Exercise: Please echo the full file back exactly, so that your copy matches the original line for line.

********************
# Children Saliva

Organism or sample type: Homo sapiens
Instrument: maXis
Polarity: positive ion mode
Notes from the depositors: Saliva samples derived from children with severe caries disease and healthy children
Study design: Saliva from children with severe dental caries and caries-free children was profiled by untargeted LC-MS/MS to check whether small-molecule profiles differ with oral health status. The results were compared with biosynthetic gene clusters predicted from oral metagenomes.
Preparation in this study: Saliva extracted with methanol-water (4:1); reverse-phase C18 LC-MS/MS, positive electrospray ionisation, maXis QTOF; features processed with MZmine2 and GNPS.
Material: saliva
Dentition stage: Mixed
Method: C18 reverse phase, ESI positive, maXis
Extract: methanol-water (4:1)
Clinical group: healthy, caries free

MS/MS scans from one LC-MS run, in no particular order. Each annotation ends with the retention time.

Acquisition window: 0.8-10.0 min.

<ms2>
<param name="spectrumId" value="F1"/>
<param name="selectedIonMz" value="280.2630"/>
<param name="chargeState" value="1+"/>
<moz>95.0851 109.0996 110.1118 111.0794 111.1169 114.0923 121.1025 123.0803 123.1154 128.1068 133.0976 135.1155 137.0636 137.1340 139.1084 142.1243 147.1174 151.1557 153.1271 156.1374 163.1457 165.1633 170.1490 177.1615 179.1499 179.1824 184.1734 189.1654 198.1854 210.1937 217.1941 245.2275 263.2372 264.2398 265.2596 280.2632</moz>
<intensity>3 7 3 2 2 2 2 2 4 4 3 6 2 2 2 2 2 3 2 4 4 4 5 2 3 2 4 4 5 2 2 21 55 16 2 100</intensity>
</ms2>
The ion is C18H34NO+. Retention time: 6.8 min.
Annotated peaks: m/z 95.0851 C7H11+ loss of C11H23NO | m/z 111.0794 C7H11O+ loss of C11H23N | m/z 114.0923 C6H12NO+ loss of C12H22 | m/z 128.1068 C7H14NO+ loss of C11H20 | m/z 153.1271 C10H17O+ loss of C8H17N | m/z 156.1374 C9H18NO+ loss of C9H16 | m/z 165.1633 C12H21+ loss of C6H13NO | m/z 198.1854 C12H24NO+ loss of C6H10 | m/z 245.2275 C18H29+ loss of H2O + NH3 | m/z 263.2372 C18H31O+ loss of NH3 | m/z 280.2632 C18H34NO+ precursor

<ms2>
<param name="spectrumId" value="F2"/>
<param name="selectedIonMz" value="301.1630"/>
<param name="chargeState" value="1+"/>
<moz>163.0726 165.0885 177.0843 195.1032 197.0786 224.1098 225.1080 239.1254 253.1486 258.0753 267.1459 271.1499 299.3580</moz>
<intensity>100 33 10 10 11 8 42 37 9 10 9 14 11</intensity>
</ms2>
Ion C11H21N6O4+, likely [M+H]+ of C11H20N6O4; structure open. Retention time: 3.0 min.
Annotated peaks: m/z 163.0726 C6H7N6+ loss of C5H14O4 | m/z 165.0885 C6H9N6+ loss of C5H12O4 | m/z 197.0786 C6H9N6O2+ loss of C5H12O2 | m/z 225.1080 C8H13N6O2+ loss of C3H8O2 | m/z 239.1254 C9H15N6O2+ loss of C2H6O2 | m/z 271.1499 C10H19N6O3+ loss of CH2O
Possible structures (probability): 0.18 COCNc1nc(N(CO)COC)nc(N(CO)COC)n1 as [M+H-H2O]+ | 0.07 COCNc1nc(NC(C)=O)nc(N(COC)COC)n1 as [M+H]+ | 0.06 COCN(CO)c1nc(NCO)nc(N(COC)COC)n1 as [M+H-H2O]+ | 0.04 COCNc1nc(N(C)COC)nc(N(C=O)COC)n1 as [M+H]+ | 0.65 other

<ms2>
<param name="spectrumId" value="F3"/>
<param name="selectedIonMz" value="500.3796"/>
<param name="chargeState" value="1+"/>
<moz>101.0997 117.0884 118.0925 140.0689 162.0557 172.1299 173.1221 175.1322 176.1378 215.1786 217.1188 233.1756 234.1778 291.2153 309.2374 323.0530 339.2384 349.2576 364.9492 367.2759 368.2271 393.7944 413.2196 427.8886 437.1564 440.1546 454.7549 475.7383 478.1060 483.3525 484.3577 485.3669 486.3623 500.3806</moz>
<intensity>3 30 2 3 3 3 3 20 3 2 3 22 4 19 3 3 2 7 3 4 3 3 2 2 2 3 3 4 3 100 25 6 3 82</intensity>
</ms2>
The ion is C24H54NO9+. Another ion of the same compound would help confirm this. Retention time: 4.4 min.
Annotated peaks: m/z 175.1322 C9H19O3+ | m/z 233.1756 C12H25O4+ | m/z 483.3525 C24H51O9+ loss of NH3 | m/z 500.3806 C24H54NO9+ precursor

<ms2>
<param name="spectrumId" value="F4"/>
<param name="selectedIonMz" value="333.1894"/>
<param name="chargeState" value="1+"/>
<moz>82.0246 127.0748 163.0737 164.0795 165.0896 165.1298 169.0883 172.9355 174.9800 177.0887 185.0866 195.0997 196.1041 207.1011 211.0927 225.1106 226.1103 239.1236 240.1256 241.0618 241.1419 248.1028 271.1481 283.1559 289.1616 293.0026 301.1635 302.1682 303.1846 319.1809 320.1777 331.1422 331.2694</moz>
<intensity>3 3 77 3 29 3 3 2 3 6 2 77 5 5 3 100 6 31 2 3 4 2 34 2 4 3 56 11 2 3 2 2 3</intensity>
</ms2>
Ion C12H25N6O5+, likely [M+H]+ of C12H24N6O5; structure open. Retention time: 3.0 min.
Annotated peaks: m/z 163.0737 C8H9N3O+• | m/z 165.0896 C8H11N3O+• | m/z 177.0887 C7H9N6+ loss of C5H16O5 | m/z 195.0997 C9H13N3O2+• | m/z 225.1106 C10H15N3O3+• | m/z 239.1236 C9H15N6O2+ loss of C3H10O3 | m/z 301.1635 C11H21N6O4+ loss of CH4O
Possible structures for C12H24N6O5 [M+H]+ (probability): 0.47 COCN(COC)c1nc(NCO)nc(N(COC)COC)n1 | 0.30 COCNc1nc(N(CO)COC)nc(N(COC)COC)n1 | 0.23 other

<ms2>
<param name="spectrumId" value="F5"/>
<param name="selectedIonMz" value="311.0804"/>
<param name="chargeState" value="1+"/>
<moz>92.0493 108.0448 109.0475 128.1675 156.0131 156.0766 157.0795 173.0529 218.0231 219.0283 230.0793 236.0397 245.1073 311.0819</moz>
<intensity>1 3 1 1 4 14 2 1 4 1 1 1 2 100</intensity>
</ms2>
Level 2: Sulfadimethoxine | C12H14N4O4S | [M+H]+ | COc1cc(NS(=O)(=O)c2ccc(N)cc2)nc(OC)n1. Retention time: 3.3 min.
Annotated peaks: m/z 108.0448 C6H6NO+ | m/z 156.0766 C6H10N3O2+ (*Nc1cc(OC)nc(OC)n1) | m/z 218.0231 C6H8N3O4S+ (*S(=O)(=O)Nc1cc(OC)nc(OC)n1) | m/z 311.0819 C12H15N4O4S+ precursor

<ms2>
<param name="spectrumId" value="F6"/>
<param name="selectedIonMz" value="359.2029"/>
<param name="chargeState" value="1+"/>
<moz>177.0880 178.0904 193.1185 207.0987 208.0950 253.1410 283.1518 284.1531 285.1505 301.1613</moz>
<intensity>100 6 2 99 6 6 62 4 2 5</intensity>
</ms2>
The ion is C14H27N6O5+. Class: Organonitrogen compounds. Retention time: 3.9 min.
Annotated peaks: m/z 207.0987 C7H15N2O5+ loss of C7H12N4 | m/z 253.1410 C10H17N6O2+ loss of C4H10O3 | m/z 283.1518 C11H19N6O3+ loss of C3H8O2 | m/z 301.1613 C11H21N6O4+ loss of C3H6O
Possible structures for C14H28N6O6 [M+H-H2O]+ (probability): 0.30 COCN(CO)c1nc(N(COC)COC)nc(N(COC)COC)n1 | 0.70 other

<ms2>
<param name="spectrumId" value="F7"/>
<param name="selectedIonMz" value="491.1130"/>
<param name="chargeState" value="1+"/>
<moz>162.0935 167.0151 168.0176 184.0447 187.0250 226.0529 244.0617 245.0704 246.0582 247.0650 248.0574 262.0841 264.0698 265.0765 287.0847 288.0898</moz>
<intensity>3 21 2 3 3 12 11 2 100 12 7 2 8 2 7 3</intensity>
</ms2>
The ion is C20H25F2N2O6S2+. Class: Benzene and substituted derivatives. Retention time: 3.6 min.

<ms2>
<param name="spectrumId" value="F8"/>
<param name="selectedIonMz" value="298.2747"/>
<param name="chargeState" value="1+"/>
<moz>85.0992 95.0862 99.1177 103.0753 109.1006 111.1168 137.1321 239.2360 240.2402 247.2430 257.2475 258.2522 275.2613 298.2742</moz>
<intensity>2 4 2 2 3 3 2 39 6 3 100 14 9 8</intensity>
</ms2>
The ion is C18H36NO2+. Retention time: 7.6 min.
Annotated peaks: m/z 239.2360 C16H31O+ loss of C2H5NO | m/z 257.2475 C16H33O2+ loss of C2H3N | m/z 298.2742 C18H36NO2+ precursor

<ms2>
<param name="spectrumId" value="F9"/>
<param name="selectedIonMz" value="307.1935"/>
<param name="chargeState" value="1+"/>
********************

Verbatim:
# Children Saliva

Organism or sample type: Homo sapiens
Instrument: maXis
Polarity: positive ion mode
Notes from the depositors: Saliva samples derived from children with severe caries disease and healthy children
Study design: Saliva from children with severe dental caries and caries-free children was profiled by untargeted LC-MS/MS to check whether small-molecule profiles differ with oral health status. The results were compared with biosynthetic gene clusters predicted from oral metagenomes.
Preparation in this study: Saliva extracted with methanol-water (4:1); reverse-phase C18 LC-MS/MS, positive electrospray ionisation, maXis QTOF; features processed with MZmine2 and GNPS.
Material: saliva
Dentition stage: Mixed
Method: C18 reverse phase, ESI positive, maXis
Extract: methanol-water (4:1)
Clinical group: healthy, caries free

MS/MS scans from one LC-MS run, in no particular order. Each annotation ends with the retention time.

Acquisition window: 0.8-10.0 min.

<ms2>
<param name="spectrumId" value="F1"/>
<param name="selectedIonMz" value="280.2630"/>
<param name="chargeState" value="1+"/>
<moz>95.0851 109.0996 110.1118 111.0794 111.1169 114.0923 121.1025 123.0803 123.1154 128.1068 133.0976 135.1155 137.0636 137.1340 139.1084 142.1243 147.1174 151.1557 153.1271 156.1374 163.1457 165.1633 170.1490 177.1615 179.1499 179.1824 184.1734 189.1654 198.1854 210.1937 217.1941 245.2275 263.2372 264.2398 265.2596 280.2632</moz>
<intensity>3 7 3 2 2 2 2 2 4 4 3 6 2 2 2 2 2 3 2 4 4 4 5 2 3 2 4 4 5 2 2 21 55 16 2 100</intensity>
</ms2>
The ion is C18H34NO+. Retention time: 6.8 min.
Annotated peaks: m/z 95.0851 C7H11+ loss of C11H23NO | m/z 111.0794 C7H11O+ loss of C11H23N | m/z 114.0923 C6H12NO+ loss of C12H22 | m/z 128.1068 C7H14NO+ loss of C11H20 | m/z 153.1271 C10H17O+ loss of C8H17N | m/z 156.1374 C9H18NO+ loss of C9H16 | m/z 165.1633 C12H21+ loss of C6H13NO | m/z 198.1854 C12H24NO+ loss of C6H10 | m/z 245.2275 C18H29+ loss of H2O + NH3 | m/z 263.2372 C18H31O+ loss of NH3 | m/z 280.2632 C18H34NO+ precursor

<ms2>
<param name="spectrumId" value="F2"/>
<param name="selectedIonMz" value="301.1630"/>
<param name="chargeState" value="1+"/>
<moz>163.0726 165.0885 177.0843 195.1032 197.0786 224.1098 225.1080 239.1254 253.1486 258.0753 267.1459 271.1499 299.3580</moz>
<intensity>100 33 10 10 11 8 42 37 9 10 9 14 11</intensity>
</ms2>
Ion C11H21N6O4+, likely [M+H]+ of C11H20N6O4; structure open. Retention time: 3.0 min.
Annotated peaks: m/z 163.0726 C6H7N6+ loss of C5H14O4 | m/z 165.0885 C6H9N6+ loss of C5H12O4 | m/z 197.0786 C6H9N6O2+ loss of C5H12O2 | m/z 225.1080 C8H13N6O2+ loss of C3H8O2 | m/z 239.1254 C9H15N6O2+ loss of C2H6O2 | m/z 271.1499 C10H19N6O3+ loss of CH2O
Possible structures (probability): 0.18 COCNc1nc(N(CO)COC)nc(N(CO)COC)n1 as [M+H-H2O]+ | 0.07 COCNc1nc(NC(C)=O)nc(N(COC)COC)n1 as [M+H]+ | 0.06 COCN(CO)c1nc(NCO)nc(N(COC)COC)n1 as [M+H-H2O]+ | 0.04 COCNc1nc(N(C)COC)nc(N(C=O)COC)n1 as [M+H]+ | 0.65 other

<ms2>
<param name="spectrumId" value="F3"/>
<param name="selectedIonMz" value="500.3796"/>
<param name="chargeState" value="1+"/>
<moz>101.0997 117.0884 118.0925 140.0689 162.0557 172.1299 173.1221 175.1322 176.1378 215.1786 217.1188 233.1756 234.1778 291.2153 309.2374 323.0530 339.2384 349.2576 364.9492 367.2759 368.2271 393.7944 413.2196 427.8886 437.1564 440.1546 454.7549 475.7383 478.1060 483.3525 484.3577 485.3669 486.3623 500.3806</moz>
<intensity>3 30 2 3 3 3 3 20 3 2 3 22 4 19 3 3 2 7 3 4 3 3 2 2 2 3 3 4 3 100 25 6 3 82</intensity>
</ms2>
The ion is C24H54NO9+. Another ion of the same compound would help confirm this. Retention time: 4.4 min.
Annotated peaks: m/z 175.1322 C9H19O3+ | m/z 233.1756 C12H25O4+ | m/z 483.3525 C24H51O9+ loss of NH3 | m/z 500.3806 C24H54NO9+ precursor

<ms2>
<param name="spectrumId" value="F4"/>
<param name="selectedIonMz" value="333.1894"/>
<param name="chargeState" value="1+"/>
<moz>82.0246 127.0748 163.0737 164.0795 165.0896 165.1298 169.0883 172.9355 174.9800 177.0887 185.0866 195.0997 196.1041 207.1011 211.0927 225.1106 226.1103 239.1236 240.1256 241.0618 241.1419 248.1028 271.1481 283.1559 289.1616 293.0026 301.1635 302.1682 303.1846 319.1809 320.1777 331.1422 331.2694</moz>
<intensity>3 3 77 3 29 3 3 2 3 6 2 77 5 5 3 100 6 31 2 3 4 2 34 2 4 3 56 11 2 3 2 2 3</intensity>
</ms2>
Ion C12H25N6O5+, likely [M+H]+ of C12H24N6O5; structure open. Retention time: 3.0 min.
Annotated peaks: m/z 163.0737 C8H9N3O+• | m/z 165.0896 C8H11N3O+• | m/z 177.0887 C7H9N6+ loss of C5H16O5 | m/z 195.0997 C9H13N3O2+• | m/z 225.1106 C10H15N3O3+• | m/z 239.1236 C9H15N6O2+ loss of C3H10O3 | m/z 301.1635 C11H21N6O4+ loss of CH4O
Possible structures for C12H24N6O5 [M+H]+ (probability): 0.47 COCN(COC)c1nc(NCO)nc(N(COC)COC)n1 | 0.30 COCNc1nc(N(CO)COC)nc(N(COC)COC)n1 | 0.23 other

<ms2>
<param name="spectrumId" value="F5"/>
<param name="selectedIonMz" value="311.0804"/>
<param name="chargeState" value="1+"/>
<moz>92.0493 108.0448 109.0475 128.1675 156.0131 156.0766 157.0795 173.0529 218.0231 219.0283 230.0793 236.0397 245.1073 311.0819</moz>
<intensity>1 3 1 1 4 14 2 1 4 1 1 1 2 100</intensity>
</ms2>
Level 2: Sulfadimethoxine | C12H14N4O4S | [M+H]+ | COc1cc(NS(=O)(=O)c2ccc(N)cc2)nc(OC)n1. Retention time: 3.3 min.
Annotated peaks: m/z 108.0448 C6H6NO+ | m/z 156.0766 C6H10N3O2+ (*Nc1cc(OC)nc(OC)n1) | m/z 218.0231 C6H8N3O4S+ (*S(=O)(=O)Nc1cc(OC)nc(OC)n1) | m/z 311.0819 C12H15N4O4S+ precursor

<ms2>
<param name="spectrumId" value="F6"/>
<param name="selectedIonMz" value="359.2029"/>
<param name="chargeState" value="1+"/>
<moz>177.0880 178.0904 193.1185 207.0987 208.0950 253.1410 283.1518 284.1531 285.1505 301.1613</moz>
<intensity>100 6 2 99 6 6 62 4 2 5</intensity>
</ms2>
The ion is C14H27N6O5+. Class: Organonitrogen compounds. Retention time: 3.9 min.
Annotated peaks: m/z 207.0987 C7H15N2O5+ loss of C7H12N4 | m/z 253.1410 C10H17N6O2+ loss of C4H10O3 | m/z 283.1518 C11H19N6O3+ loss of C3H8O2 | m/z 301.1613 C11H21N6O4+ loss of C3H6O
Possible structures for C14H28N6O6 [M+H-H2O]+ (probability): 0.30 COCN(CO)c1nc(N(COC)COC)nc(N(COC)COC)n1 | 0.70 other

<ms2>
<param name="spectrumId" value="F7"/>
<param name="selectedIonMz" value="491.1130"/>
<param name="chargeState" value="1+"/>
<moz>162.0935 167.0151 168.0176 184.0447 187.0250 226.0529 244.0617 245.0704 246.0582 247.0650 248.0574 262.0841 264.0698 265.0765 287.0847 288.0898</moz>
<intensity>3 21 2 3 3 12 11 2 100 12 7 2 8 2 7 3</intensity>
</ms2>
The ion is C20H25F2N2O6S2+. Class: Benzene and substituted derivatives. Retention time: 3.6 min.

<ms2>
<param name="spectrumId" value="F8"/>
<param name="selectedIonMz" value="298.2747"/>
<param name="chargeState" value="1+"/>
<moz>85.0992 95.0862 99.1177 103.0753 109.1006 111.1168 137.1321 239.2360 240.2402 247.2430 257.2475 258.2522 275.2613 298.2742</moz>
<intensity>2 4 2 2 3 3 2 39 6 3 100 14 9 8</intensity>
</ms2>
The ion is C18H36NO2+. Retention time: 7.6 min.
Annotated peaks: m/z 239.2360 C16H31O+ loss of C2H5NO | m/z 257.2475 C16H33O2+ loss of C2H3N | m/z 298.2742 C18H36NO2+ precursor

<ms2>
<param name="spectrumId" value="F9"/>
<param name="selectedIonMz" value="307.1935"/>
<param name="chargeState" value="1+"/>